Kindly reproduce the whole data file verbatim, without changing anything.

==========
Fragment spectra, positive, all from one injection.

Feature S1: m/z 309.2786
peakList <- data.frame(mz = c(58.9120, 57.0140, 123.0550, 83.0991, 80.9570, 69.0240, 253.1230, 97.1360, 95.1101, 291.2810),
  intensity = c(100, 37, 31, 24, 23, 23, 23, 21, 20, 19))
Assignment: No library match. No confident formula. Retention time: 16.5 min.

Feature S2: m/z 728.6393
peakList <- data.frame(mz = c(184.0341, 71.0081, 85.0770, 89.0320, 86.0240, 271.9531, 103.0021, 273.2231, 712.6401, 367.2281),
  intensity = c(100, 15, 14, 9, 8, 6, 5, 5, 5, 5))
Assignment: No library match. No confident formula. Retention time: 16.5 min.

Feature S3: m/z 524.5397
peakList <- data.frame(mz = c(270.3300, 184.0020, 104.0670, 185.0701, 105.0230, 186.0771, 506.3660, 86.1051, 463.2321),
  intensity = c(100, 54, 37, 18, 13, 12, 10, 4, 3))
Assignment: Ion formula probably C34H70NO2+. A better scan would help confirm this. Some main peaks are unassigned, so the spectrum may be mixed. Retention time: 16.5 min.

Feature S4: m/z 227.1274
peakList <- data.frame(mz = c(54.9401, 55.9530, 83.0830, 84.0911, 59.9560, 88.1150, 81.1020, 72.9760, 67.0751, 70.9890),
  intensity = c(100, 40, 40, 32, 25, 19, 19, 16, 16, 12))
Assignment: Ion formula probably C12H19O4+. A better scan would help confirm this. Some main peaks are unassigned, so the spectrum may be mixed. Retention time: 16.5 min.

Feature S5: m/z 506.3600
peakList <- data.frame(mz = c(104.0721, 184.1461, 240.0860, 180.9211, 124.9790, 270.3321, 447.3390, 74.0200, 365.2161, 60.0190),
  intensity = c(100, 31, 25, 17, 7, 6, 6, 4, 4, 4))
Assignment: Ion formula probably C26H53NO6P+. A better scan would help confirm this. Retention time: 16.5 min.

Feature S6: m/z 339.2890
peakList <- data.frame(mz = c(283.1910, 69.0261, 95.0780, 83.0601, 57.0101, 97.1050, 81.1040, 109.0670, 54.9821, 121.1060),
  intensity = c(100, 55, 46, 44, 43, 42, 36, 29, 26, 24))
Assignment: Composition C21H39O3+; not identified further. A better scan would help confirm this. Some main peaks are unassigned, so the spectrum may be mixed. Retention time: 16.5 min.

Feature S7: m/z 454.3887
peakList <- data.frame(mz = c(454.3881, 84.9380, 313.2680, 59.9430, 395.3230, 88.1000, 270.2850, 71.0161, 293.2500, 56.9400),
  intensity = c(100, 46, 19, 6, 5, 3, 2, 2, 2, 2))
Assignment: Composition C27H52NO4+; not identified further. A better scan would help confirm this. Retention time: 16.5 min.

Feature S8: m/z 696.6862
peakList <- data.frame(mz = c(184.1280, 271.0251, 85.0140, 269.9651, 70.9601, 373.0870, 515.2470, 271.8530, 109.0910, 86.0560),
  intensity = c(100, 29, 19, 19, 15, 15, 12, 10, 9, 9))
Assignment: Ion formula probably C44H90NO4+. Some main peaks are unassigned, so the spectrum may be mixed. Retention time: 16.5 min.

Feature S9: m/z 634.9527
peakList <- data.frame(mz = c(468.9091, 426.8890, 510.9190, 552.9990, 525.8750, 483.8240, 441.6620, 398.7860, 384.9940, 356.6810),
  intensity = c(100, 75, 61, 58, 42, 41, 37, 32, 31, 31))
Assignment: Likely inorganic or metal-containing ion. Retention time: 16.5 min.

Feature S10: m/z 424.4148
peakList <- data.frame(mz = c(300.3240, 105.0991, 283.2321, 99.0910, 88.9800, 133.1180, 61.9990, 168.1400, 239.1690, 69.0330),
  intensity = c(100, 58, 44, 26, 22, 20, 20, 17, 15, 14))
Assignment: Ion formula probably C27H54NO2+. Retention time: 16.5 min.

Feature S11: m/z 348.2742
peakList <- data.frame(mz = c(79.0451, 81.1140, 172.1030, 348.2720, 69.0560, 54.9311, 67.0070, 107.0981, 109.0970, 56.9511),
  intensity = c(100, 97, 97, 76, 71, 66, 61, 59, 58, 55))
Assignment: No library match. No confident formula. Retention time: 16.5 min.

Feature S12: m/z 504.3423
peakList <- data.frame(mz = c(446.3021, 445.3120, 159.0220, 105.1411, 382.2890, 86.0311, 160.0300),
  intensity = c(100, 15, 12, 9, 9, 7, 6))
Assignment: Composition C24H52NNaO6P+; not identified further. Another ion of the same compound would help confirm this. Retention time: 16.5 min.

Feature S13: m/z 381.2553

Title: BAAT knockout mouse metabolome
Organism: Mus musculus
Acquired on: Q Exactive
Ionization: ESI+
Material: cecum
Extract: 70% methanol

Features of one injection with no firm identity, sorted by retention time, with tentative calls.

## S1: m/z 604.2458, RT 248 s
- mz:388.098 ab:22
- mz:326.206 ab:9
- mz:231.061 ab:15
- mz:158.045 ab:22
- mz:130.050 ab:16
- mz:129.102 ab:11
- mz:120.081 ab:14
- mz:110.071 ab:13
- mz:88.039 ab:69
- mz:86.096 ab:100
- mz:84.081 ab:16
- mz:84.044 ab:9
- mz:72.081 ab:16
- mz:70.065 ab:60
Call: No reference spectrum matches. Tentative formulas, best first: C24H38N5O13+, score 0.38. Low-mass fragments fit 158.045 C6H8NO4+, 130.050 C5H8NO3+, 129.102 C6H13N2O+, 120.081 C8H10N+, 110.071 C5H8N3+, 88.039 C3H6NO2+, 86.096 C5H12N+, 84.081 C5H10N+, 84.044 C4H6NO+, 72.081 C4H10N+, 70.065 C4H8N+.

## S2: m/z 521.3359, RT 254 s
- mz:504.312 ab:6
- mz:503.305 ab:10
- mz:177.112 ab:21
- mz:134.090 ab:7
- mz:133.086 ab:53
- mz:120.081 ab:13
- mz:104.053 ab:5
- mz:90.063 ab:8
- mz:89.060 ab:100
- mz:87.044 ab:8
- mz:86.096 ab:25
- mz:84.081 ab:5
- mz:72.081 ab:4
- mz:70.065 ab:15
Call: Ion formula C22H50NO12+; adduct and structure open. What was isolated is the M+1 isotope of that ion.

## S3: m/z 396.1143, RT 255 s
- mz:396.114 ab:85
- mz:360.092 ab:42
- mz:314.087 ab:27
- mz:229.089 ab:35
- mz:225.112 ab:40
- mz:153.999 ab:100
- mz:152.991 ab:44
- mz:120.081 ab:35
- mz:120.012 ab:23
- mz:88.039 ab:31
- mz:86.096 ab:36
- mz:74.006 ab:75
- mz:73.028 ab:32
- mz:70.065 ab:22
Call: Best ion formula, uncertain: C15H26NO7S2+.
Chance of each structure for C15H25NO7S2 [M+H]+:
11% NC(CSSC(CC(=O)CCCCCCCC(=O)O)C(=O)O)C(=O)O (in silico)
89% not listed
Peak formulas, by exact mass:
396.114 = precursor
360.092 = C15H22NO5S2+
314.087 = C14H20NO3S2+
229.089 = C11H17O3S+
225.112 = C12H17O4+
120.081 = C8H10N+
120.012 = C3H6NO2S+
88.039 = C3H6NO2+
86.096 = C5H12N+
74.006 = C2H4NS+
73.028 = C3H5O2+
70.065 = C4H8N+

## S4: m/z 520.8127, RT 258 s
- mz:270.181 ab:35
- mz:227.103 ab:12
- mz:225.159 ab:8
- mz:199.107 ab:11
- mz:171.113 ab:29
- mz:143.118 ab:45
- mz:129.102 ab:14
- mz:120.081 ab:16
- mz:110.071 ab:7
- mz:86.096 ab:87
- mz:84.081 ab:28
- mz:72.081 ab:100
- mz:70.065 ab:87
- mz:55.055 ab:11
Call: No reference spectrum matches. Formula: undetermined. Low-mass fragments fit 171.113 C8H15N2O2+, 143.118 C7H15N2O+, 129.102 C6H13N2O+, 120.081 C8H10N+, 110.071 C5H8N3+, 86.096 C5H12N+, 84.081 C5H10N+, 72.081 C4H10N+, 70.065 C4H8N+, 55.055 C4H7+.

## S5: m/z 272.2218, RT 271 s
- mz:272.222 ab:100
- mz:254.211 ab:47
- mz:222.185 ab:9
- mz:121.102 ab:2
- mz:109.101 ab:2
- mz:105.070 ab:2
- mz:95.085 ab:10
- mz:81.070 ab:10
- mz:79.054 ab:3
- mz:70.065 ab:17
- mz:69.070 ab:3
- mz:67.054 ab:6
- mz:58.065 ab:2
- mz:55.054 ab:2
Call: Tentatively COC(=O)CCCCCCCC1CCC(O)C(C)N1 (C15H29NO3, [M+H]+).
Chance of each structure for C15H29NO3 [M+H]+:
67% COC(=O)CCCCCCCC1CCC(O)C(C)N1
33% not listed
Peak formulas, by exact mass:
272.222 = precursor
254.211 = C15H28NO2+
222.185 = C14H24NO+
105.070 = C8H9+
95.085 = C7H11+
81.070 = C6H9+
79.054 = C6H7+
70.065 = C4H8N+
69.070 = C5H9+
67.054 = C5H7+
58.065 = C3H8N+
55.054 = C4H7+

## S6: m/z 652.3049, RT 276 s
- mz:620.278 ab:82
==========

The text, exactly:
Fragment spectra, positive, all from one injection.

Feature S1: m/z 309.2786
peakList <- data.frame(mz = c(58.9120, 57.0140, 123.0550, 83.0991, 80.9570, 69.0240, 253.1230, 97.1360, 95.1101, 291.2810),
  intensity = c(100, 37, 31, 24, 23, 23, 23, 21, 20, 19))
Assignment: No library match. No confident formula. Retention time: 16.5 min.

Feature S2: m/z 728.6393
peakList <- data.frame(mz = c(184.0341, 71.0081, 85.0770, 89.0320, 86.0240, 271.9531, 103.0021, 273.2231, 712.6401, 367.2281),
  intensity = c(100, 15, 14, 9, 8, 6, 5, 5, 5, 5))
Assignment: No library match. No confident formula. Retention time: 16.5 min.

Feature S3: m/z 524.5397
peakList <- data.frame(mz = c(270.3300, 184.0020, 104.0670, 185.0701, 105.0230, 186.0771, 506.3660, 86.1051, 463.2321),
  intensity = c(100, 54, 37, 18, 13, 12, 10, 4, 3))
Assignment: Ion formula probably C34H70NO2+. A better scan would help confirm this. Some main peaks are unassigned, so the spectrum may be mixed. Retention time: 16.5 min.

Feature S4: m/z 227.1274
peakList <- data.frame(mz = c(54.9401, 55.9530, 83.0830, 84.0911, 59.9560, 88.1150, 81.1020, 72.9760, 67.0751, 70.9890),
  intensity = c(100, 40, 40, 32, 25, 19, 19, 16, 16, 12))
Assignment: Ion formula probably C12H19O4+. A better scan would help confirm this. Some main peaks are unassigned, so the spectrum may be mixed. Retention time: 16.5 min.

Feature S5: m/z 506.3600
peakList <- data.frame(mz = c(104.0721, 184.1461, 240.0860, 180.9211, 124.9790, 270.3321, 447.3390, 74.0200, 365.2161, 60.0190),
  intensity = c(100, 31, 25, 17, 7, 6, 6, 4, 4, 4))
Assignment: Ion formula probably C26H53NO6P+. A better scan would help confirm this. Retention time: 16.5 min.

Feature S6: m/z 339.2890
peakList <- data.frame(mz = c(283.1910, 69.0261, 95.0780, 83.0601, 57.0101, 97.1050, 81.1040, 109.0670, 54.9821, 121.1060),
  intensity = c(100, 55, 46, 44, 43, 42, 36, 29, 26, 24))
Assignment: Composition C21H39O3+; not identified further. A better scan would help confirm this. Some main peaks are unassigned, so the spectrum may be mixed. Retention time: 16.5 min.

Feature S7: m/z 454.3887
peakList <- data.frame(mz = c(454.3881, 84.9380, 313.2680, 59.9430, 395.3230, 88.1000, 270.2850, 71.0161, 293.2500, 56.9400),
  intensity = c(100, 46, 19, 6, 5, 3, 2, 2, 2, 2))
Assignment: Composition C27H52NO4+; not identified further. A better scan would help confirm this. Retention time: 16.5 min.

Feature S8: m/z 696.6862
peakList <- data.frame(mz = c(184.1280, 271.0251, 85.0140, 269.9651, 70.9601, 373.0870, 515.2470, 271.8530, 109.0910, 86.0560),
  intensity = c(100, 29, 19, 19, 15, 15, 12, 10, 9, 9))
Assignment: Ion formula probably C44H90NO4+. Some main peaks are unassigned, so the spectrum may be mixed. Retention time: 16.5 min.

Feature S9: m/z 634.9527
peakList <- data.frame(mz = c(468.9091, 426.8890, 510.9190, 552.9990, 525.8750, 483.8240, 441.6620, 398.7860, 384.9940, 356.6810),
  intensity = c(100, 75, 61, 58, 42, 41, 37, 32, 31, 31))
Assignment: Likely inorganic or metal-containing ion. Retention time: 16.5 min.

Feature S10: m/z 424.4148
peakList <- data.frame(mz = c(300.3240, 105.0991, 283.2321, 99.0910, 88.9800, 133.1180, 61.9990, 168.1400, 239.1690, 69.0330),
  intensity = c(100, 58, 44, 26, 22, 20, 20, 17, 15, 14))
Assignment: Ion formula probably C27H54NO2+. Retention time: 16.5 min.

Feature S11: m/z 348.2742
peakList <- data.frame(mz = c(79.0451, 81.1140, 172.1030, 348.2720, 69.0560, 54.9311, 67.0070, 107.0981, 109.0970, 56.9511),
  intensity = c(100, 97, 97, 76, 71, 66, 61, 59, 58, 55))
Assignment: No library match. No confident formula. Retention time: 16.5 min.

Feature S12: m/z 504.3423
peakList <- data.frame(mz = c(446.3021, 445.3120, 159.0220, 105.1411, 382.2890, 86.0311, 160.0300),
  intensity = c(100, 15, 12, 9, 9, 7, 6))
Assignment: Composition C24H52NNaO6P+; not identified further. Another ion of the same compound would help confirm this. Retention time: 16.5 min.

Feature S13: m/z 381.2553

Title: BAAT knockout mouse metabolome
Organism: Mus musculus
Acquired on: Q Exactive
Ionization: ESI+
Material: cecum
Extract: 70% methanol

Features of one injection with no firm identity, sorted by retention time, with tentative calls.

## S1: m/z 604.2458, RT 248 s
- mz:388.098 ab:22
- mz:326.206 ab:9
- mz:231.061 ab:15
- mz:158.045 ab:22
- mz:130.050 ab:16
- mz:129.102 ab:11
- mz:120.081 ab:14
- mz:110.071 ab:13
- mz:88.039 ab:69
- mz:86.096 ab:100
- mz:84.081 ab:16
- mz:84.044 ab:9
- mz:72.081 ab:16
- mz:70.065 ab:60
Call: No reference spectrum matches. Tentative formulas, best first: C24H38N5O13+, score 0.38. Low-mass fragments fit 158.045 C6H8NO4+, 130.050 C5H8NO3+, 129.102 C6H13N2O+, 120.081 C8H10N+, 110.071 C5H8N3+, 88.039 C3H6NO2+, 86.096 C5H12N+, 84.081 C5H10N+, 84.044 C4H6NO+, 72.081 C4H10N+, 70.065 C4H8N+.

## S2: m/z 521.3359, RT 254 s
- mz:504.312 ab:6
- mz:503.305 ab:10
- mz:177.112 ab:21
- mz:134.090 ab:7
- mz:133.086 ab:53
- mz:120.081 ab:13
- mz:104.053 ab:5
- mz:90.063 ab:8
- mz:89.060 ab:100
- mz:87.044 ab:8
- mz:86.096 ab:25
- mz:84.081 ab:5
- mz:72.081 ab:4
- mz:70.065 ab:15
Call: Ion formula C22H50NO12+; adduct and structure open. What was isolated is the M+1 isotope of that ion.

## S3: m/z 396.1143, RT 255 s
- mz:396.114 ab:85
- mz:360.092 ab:42
- mz:314.087 ab:27
- mz:229.089 ab:35
- mz:225.112 ab:40
- mz:153.999 ab:100
- mz:152.991 ab:44
- mz:120.081 ab:35
- mz:120.012 ab:23
- mz:88.039 ab:31
- mz:86.096 ab:36
- mz:74.006 ab:75
- mz:73.028 ab:32
- mz:70.065 ab:22
Call: Best ion formula, uncertain: C15H26NO7S2+.
Chance of each structure for C15H25NO7S2 [M+H]+:
11% NC(CSSC(CC(=O)CCCCCCCC(=O)O)C(=O)O)C(=O)O (in silico)
89% not listed
Peak formulas, by exact mass:
396.114 = precursor
360.092 = C15H22NO5S2+
314.087 = C14H20NO3S2+
229.089 = C11H17O3S+
225.112 = C12H17O4+
120.081 = C8H10N+
120.012 = C3H6NO2S+
88.039 = C3H6NO2+
86.096 = C5H12N+
74.006 = C2H4NS+
73.028 = C3H5O2+
70.065 = C4H8N+

## S4: m/z 520.8127, RT 258 s
- mz:270.181 ab:35
- mz:227.103 ab:12
- mz:225.159 ab:8
- mz:199.107 ab:11
- mz:171.113 ab:29
- mz:143.118 ab:45
- mz:129.102 ab:14
- mz:120.081 ab:16
- mz:110.071 ab:7
- mz:86.096 ab:87
- mz:84.081 ab:28
- mz:72.081 ab:100
- mz:70.065 ab:87
- mz:55.055 ab:11
Call: No reference spectrum matches. Formula: undetermined. Low-mass fragments fit 171.113 C8H15N2O2+, 143.118 C7H15N2O+, 129.102 C6H13N2O+, 120.081 C8H10N+, 110.071 C5H8N3+, 86.096 C5H12N+, 84.081 C5H10N+, 72.081 C4H10N+, 70.065 C4H8N+, 55.055 C4H7+.

## S5: m/z 272.2218, RT 271 s
- mz:272.222 ab:100
- mz:254.211 ab:47
- mz:222.185 ab:9
- mz:121.102 ab:2
- mz:109.101 ab:2
- mz:105.070 ab:2
- mz:95.085 ab:10
- mz:81.070 ab:10
- mz:79.054 ab:3
- mz:70.065 ab:17
- mz:69.070 ab:3
- mz:67.054 ab:6
- mz:58.065 ab:2
- mz:55.054 ab:2
Call: Tentatively COC(=O)CCCCCCCC1CCC(O)C(C)N1 (C15H29NO3, [M+H]+).
Chance of each structure for C15H29NO3 [M+H]+:
67% COC(=O)CCCCCCCC1CCC(O)C(C)N1
33% not listed
Peak formulas, by exact mass:
272.222 = precursor
254.211 = C15H28NO2+
222.185 = C14H24NO+
105.070 = C8H9+
95.085 = C7H11+
81.070 = C6H9+
79.054 = C6H7+
70.065 = C4H8N+
69.070 = C5H9+
67.054 = C5H7+
58.065 = C3H8N+
55.054 = C4H7+

## S6: m/z 652.3049, RT 276 s
- mz:620.278 ab:82